Netflix’s plans to launch a low-cost subscription service featuring advertising is a classic example. The streaming giant knows consumers want to maintain their subscriptions to Netflix, but is also aware that it could be a victim of belt-tightening. By offering a cheaper deal, and consumers accepting the compromise of having to view advertisements, it has found a way to navigate this conflict.
Beauty Pie has done something similar with its launch of luxury beauty products that don’t feature expensive packaging, high-cost celebrity endorsements, or distribution through expensive retail partners. In other words, it has reduced costs by stripping out extras consumers are quite happy to do without while maintaining access to a high-end product range.
#4. Think about experience
There is a growing body of evidence suggesting many consumers value experience when shopping – they want to be inspired and engaged by retailers rather than simply finding another place to spend their cash. So if the retail market shrinks during the recession, finding a way to provide that experience could allow your business to stand out.
The Swedish retailer Arket, owned by H&M, has grown rapidly in recent years by incorporating an attractive café into all its stores, giving shoppers a reason to come in even when they weren’t shopping for its wares. Clothing retailer Net-a-Porter has done a deal with Plum Guide, the vacation company, providing travel advice to help its customers plan their holidays.
The aim is to give your customers a reason to visit your stores – whether physical or online – even when they’re not necessarily thinking about spending money with you directly. The destinations of choice for consumers will be in a better position to survive the recessionary storm.
#5. Leverage loyalty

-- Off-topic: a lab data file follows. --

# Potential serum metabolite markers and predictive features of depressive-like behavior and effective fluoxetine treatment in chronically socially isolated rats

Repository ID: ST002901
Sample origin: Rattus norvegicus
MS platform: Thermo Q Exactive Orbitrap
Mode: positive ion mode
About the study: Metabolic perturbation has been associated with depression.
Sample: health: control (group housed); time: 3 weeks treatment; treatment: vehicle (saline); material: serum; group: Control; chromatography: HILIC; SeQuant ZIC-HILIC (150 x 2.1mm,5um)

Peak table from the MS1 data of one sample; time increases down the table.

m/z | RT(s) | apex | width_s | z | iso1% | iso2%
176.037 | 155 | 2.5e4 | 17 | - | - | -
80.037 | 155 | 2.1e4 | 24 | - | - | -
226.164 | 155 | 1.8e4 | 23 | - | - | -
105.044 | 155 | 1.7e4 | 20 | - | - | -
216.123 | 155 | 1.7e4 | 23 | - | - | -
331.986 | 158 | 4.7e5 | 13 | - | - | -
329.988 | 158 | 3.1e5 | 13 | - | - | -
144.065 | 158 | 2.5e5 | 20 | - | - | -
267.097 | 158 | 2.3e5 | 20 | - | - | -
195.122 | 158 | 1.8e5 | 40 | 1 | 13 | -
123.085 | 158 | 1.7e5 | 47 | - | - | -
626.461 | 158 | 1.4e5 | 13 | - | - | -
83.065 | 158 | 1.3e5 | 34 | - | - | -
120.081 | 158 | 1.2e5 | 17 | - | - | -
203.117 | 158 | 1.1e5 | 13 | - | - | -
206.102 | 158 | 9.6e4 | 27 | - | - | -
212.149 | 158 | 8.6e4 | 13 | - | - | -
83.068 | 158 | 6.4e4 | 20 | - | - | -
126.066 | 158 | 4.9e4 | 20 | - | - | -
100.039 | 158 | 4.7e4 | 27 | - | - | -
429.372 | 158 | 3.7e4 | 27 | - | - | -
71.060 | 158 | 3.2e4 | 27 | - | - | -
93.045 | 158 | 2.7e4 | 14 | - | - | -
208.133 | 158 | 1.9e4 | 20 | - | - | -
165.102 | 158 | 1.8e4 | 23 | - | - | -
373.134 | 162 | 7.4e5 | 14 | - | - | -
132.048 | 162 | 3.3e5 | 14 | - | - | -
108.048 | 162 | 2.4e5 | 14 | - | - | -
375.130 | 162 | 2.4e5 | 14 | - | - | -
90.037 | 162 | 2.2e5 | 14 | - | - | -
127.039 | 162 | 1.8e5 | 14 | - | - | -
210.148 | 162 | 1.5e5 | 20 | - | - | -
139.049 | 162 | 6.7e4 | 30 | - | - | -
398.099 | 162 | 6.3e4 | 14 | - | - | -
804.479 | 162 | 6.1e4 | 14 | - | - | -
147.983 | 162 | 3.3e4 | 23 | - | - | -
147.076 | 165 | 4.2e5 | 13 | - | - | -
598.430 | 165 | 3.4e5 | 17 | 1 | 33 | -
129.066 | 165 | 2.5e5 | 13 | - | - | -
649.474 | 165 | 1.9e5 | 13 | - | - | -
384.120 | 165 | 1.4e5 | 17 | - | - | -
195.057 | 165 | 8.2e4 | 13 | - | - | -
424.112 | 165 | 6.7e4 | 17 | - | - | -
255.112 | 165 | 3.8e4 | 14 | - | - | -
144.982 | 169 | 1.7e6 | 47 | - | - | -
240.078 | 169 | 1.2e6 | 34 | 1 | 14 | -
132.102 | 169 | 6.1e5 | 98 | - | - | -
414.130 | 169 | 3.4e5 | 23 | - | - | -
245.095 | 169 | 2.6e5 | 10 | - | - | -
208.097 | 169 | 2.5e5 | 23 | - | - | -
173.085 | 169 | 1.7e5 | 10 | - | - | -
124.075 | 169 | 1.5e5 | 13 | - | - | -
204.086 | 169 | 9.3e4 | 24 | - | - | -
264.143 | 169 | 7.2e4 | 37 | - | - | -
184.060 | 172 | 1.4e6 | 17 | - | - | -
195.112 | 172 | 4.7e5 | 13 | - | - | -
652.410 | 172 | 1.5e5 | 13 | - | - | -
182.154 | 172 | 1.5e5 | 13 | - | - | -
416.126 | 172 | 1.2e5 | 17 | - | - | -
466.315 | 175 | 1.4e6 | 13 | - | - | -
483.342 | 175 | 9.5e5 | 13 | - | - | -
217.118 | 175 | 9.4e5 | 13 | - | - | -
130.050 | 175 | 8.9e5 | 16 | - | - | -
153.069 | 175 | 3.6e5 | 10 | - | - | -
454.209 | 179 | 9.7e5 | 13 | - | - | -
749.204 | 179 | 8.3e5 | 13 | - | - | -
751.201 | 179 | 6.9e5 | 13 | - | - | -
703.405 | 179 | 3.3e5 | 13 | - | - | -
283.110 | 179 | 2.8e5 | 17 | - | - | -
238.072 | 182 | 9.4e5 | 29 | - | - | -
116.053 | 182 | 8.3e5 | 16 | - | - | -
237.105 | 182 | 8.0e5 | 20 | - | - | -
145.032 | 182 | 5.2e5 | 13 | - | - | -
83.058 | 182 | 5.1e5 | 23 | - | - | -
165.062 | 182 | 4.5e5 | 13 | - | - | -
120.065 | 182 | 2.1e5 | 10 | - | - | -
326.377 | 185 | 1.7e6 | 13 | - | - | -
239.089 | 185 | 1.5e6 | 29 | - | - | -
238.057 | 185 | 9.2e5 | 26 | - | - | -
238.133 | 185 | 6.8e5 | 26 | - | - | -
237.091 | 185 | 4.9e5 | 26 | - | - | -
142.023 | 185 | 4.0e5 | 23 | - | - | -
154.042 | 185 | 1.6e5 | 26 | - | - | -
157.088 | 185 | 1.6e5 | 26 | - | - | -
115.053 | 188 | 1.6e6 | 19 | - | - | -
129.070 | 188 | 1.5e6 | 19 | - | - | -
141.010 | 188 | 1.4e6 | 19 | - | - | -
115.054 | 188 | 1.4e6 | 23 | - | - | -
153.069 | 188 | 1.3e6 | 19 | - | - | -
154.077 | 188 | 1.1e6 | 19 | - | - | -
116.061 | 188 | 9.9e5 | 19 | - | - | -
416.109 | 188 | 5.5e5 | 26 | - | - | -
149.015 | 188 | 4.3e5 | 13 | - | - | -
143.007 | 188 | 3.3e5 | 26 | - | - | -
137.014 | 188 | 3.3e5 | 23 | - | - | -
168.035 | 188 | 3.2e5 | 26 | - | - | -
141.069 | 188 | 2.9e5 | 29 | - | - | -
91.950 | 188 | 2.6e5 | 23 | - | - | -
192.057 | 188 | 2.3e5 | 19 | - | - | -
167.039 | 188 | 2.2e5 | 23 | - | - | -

Retailers know their existing customers spend more money with them than new ones – over 30% more according to some studies. In which case, it makes sense to focus on your existing customers’ needs during tougher times and ask yourself how you can retain more customers to benefit from that uplift.
Doubling down on loyalty schemes and maintaining high customer service standards will be important. These may feel like areas where you can save money without having an immediate negative impact, but that would be a mistake. Smart moves here can really pay off.
During the COVID-19 pandemic, Panera Bread launched a Coffee Club, offering subscribers unlimited coffee or tea for $8.99 a month, and attracted 600,000 participants by the end of last year. Now, the company is expanding the concept to cover soft drinks, with its Unlimited Sip Club, for $10.99 a month; existing Coffee Club members still get the lower rate.
#6. Focus on value, not price
The obvious thing to do when customers are struggling is to cut your prices to attract more of them. However, that may not be possible – many retailers are already struggling with very tight margins – and it may not be desirable, since it can erode profitability over the long term and harm the business’ strategic position.
Instead, focus on the value you deliver to consumers, shifting your marketing and inventory strategies accordingly. The British retailer Marks & Spencer, for example, is investing £100 million over three years in its “Remarksable” value range, which is price-matched against rivals’ products but also promises a commitment to market-leading sourcing standards and product innovation.